Advanced spying malware Regin used to spy on govts, businesses since 2008: researchers

WASHINGTON (AFP) - A highly sophisticated cyberspying tool has been used since 2008 to steal information from governments, businesses and others, security researchers said Monday.

The security firm Symantec said the malware, known as Regin, was seen "in systematic spying campaigns against a range of international targets," including governments infrastructure operators, businesses, researchers and private individuals.

Symantec said the malware shares some characteristics with the Stuxnet worm- a tool believed to have been used by the US and Israeli governments to attack computer networks involved in Iran's nuclear programme.

Because of its complexity, the Symantec researchers said in a blog post that the malware "would have required a significant investment of time and resources, indicating that a nation state is responsible."

The researchers added that "it is likely that its development took months, if not years, to complete and its authors have gone to great lengths to cover its tracks." They described Regin as "a multi-staged threat," with each stage hidden and encrypted.

Each individual stage provides little information on the package and "only by acquiring all five stages is it possible to analyse and understand the threat," the researchers said.

"Regin's developers put considerable effort into making it highly inconspicuous," Symantec said.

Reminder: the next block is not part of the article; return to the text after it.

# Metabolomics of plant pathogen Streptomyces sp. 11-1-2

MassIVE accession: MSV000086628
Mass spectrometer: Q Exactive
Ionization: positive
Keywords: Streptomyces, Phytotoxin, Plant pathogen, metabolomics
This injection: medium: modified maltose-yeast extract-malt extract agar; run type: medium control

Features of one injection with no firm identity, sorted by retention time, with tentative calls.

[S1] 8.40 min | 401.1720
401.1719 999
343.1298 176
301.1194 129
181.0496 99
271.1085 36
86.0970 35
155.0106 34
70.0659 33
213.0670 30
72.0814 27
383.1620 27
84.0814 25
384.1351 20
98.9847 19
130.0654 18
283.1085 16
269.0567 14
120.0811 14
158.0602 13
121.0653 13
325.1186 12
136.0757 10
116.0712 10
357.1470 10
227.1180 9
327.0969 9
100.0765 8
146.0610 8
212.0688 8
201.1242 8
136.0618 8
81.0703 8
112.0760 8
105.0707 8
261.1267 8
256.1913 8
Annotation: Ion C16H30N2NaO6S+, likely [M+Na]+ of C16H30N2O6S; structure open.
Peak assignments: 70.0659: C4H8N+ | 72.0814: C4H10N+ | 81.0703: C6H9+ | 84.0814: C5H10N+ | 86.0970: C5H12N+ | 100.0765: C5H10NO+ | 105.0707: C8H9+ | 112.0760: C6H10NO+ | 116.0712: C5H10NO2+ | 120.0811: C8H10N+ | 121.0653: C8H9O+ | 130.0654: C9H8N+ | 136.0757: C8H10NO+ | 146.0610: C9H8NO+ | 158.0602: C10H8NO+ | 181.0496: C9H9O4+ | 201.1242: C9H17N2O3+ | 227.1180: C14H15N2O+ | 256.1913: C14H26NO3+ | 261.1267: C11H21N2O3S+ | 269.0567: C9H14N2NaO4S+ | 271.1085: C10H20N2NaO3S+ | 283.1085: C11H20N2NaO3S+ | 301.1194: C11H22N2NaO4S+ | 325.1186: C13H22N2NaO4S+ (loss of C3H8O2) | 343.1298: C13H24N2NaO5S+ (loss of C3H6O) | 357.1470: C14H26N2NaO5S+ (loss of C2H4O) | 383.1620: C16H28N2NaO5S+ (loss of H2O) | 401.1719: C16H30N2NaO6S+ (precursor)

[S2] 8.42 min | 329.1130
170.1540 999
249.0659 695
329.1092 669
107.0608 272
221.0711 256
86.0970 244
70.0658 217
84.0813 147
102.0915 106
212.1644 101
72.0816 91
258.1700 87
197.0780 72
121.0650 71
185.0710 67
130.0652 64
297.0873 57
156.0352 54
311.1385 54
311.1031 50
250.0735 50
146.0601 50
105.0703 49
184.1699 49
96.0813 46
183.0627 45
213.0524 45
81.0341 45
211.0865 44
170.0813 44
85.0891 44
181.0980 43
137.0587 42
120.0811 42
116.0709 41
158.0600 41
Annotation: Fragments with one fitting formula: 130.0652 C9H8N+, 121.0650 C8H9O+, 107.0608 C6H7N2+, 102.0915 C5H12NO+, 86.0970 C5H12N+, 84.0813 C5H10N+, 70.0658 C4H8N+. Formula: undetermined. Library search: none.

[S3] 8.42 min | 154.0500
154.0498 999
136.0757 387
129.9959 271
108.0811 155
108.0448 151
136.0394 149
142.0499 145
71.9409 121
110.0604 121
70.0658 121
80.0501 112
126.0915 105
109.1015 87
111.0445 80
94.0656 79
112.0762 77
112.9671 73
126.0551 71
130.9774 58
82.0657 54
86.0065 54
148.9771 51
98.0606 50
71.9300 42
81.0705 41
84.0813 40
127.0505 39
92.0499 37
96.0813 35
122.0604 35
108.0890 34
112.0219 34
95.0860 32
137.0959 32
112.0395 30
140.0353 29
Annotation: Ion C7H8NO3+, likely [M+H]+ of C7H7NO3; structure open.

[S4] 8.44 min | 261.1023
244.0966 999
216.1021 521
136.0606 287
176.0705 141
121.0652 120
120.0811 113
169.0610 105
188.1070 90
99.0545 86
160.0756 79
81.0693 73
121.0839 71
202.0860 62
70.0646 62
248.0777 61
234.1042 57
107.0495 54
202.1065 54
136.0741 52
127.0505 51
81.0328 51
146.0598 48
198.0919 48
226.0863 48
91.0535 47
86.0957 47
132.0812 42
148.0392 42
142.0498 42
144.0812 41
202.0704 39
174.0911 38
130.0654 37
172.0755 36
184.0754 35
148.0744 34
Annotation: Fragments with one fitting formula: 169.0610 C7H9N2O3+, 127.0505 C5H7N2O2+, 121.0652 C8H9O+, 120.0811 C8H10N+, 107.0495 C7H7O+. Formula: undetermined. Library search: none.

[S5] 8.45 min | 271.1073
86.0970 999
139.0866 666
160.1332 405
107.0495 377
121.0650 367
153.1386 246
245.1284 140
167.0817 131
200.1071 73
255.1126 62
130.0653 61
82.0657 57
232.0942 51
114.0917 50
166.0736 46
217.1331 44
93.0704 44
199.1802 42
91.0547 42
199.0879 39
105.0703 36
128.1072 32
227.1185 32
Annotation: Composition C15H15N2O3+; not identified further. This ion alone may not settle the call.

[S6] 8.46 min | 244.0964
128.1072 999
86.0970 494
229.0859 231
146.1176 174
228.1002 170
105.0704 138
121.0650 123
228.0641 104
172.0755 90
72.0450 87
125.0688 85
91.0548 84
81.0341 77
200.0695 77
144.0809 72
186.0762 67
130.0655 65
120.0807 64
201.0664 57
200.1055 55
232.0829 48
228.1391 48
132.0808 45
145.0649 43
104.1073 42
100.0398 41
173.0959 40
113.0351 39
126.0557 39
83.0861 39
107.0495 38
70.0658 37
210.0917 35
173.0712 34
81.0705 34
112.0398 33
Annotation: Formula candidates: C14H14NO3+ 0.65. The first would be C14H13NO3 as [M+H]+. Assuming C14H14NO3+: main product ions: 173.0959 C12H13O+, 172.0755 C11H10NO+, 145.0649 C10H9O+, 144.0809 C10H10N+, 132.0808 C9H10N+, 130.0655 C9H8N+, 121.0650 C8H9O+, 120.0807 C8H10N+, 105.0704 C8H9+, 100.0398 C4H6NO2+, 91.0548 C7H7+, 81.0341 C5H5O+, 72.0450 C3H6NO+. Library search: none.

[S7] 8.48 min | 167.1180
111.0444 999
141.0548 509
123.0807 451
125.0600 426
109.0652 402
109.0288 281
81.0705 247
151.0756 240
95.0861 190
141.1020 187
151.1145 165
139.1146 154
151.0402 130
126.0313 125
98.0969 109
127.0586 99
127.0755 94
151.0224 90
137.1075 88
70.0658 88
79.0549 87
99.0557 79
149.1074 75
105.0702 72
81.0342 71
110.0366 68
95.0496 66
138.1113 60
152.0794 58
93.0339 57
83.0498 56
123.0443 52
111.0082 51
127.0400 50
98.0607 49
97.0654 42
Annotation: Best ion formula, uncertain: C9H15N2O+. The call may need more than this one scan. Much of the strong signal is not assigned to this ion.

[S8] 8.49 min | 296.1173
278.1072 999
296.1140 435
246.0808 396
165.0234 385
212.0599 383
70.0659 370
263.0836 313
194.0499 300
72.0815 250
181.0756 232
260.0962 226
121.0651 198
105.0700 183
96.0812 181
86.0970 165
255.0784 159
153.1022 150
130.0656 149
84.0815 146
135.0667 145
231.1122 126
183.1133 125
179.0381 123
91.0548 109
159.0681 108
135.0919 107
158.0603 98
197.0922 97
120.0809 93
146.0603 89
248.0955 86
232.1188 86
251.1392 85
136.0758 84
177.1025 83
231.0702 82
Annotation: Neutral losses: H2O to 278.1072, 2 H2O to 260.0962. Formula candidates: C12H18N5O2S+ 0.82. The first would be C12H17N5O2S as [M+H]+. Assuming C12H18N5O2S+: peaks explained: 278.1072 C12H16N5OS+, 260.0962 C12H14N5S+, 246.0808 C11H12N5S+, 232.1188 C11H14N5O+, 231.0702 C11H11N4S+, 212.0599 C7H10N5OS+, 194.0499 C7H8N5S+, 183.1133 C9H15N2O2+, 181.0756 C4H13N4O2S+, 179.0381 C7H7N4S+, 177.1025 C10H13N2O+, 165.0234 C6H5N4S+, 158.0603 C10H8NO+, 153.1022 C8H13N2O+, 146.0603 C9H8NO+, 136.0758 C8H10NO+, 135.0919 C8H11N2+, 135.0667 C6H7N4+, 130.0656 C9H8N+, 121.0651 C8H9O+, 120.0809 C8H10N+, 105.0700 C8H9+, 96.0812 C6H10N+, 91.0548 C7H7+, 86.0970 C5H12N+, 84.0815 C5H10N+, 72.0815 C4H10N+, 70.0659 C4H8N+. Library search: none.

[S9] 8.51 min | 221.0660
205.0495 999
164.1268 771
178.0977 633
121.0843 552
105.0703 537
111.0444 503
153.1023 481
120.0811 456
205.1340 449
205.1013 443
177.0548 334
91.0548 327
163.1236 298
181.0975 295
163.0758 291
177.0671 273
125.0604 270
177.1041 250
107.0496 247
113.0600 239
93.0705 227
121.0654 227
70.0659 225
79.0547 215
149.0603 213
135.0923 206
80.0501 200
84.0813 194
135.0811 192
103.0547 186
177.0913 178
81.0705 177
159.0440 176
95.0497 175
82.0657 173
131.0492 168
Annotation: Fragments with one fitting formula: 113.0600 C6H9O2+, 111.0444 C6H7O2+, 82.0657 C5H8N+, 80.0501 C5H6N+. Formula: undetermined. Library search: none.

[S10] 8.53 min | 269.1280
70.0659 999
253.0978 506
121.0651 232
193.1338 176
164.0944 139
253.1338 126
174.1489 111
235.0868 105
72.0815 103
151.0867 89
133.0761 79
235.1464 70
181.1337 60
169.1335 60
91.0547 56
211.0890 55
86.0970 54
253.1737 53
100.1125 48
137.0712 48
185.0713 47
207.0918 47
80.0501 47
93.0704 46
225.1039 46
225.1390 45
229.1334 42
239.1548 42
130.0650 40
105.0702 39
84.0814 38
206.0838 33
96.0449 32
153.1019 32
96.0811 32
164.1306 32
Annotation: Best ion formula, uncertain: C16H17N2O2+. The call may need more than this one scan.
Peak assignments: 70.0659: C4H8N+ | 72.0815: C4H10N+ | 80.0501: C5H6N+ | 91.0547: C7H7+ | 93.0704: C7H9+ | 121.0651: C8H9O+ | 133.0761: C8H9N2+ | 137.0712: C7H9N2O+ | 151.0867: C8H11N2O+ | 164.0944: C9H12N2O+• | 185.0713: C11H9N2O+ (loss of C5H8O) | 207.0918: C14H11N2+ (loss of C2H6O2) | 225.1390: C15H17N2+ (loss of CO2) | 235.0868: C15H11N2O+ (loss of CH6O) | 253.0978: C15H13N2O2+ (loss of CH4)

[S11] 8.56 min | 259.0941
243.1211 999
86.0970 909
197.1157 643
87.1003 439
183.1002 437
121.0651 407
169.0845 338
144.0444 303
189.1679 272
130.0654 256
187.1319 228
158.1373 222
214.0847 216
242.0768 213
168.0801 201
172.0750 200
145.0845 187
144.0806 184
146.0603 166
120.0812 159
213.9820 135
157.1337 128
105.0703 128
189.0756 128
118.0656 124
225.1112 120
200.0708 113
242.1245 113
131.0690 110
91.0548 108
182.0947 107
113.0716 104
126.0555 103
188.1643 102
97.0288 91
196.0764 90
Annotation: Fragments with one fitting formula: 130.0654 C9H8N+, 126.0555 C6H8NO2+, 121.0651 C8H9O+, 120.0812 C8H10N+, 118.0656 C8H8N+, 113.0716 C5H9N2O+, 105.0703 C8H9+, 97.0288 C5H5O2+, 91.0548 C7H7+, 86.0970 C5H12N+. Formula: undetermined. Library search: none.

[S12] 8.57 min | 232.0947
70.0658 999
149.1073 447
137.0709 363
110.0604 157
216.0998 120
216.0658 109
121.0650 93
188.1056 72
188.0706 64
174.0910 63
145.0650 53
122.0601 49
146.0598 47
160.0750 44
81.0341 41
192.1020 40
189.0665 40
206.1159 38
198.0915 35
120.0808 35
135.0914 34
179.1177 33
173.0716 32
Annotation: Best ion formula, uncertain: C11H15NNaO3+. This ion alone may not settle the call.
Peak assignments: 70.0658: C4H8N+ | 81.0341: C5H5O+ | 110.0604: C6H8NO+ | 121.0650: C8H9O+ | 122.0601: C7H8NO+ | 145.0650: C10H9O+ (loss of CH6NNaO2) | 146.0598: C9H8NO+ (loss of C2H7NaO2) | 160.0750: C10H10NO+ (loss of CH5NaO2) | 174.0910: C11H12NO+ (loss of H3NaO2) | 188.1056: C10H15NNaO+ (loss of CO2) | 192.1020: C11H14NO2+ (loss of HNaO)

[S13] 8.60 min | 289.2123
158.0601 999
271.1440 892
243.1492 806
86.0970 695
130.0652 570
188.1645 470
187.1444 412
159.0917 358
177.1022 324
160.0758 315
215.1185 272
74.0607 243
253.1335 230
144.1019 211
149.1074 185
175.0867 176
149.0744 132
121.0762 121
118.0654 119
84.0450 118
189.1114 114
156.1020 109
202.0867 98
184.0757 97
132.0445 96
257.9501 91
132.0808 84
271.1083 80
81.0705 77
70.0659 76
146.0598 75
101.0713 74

"Its low key nature means it can potentially be used in espionage campaigns lasting several years. Even when its presence is detected, it is very difficult to ascertain what it is doing. Symantec was only able to analyse the payloads after it decrypted sample files."

The researchers also said many components of Regin are still probably undiscovered and that there could be new versions of this tool which have not yet been detected.

The infections occurred between 2008 and 2011, after which the malware disappeared before a new version surfaced in 2013.

The largest number of infections discovered - 28 percent - was in Russia, and Saudi Arabia was second with 24 percent. Other countries where the malware was found included Mexico, Ireland, India, Afghanistan, Iran, Belgium, Austria and Pakistan. There were no reported infections in the United States.

Around half of all infections occurred at addresses belonging to Internet service providers, but Symantec said it believes the targets of these infections were customers of these companies rather than the companies themselves.

Telecom companies were also infected, apparently to gain access to calls being routed through their infrastructure, the report noted.

Regin appeared to allow the attackers to capture screenshots, take control of the mouse's point-and-click functions, steal passwords, monitor traffic and recover deleted files.

Symantec said some targets may have been tricked into visiting spoofed versions of well-known websites to allow the malware to be installed, and in one case it originated from Yahoo Instant Messenger.

The news comes amid heightened concerns on cyberespionage.

Last month, separate teams of security researchers said the Russian and Chinese governments are likely behind widespread cyberespionage that has hit targets in the US and elsewhere.

One team of researchers led by the security firm Novetta Solutions said it identified a hacker group believed to act "on behalf of a Chinese government intelligence apparatus."

A separate report by the security frim FireEye said a long-running effort to hack into US defence contractors, Eastern European governments and European security organizations is "likely sponsored by the Russian government."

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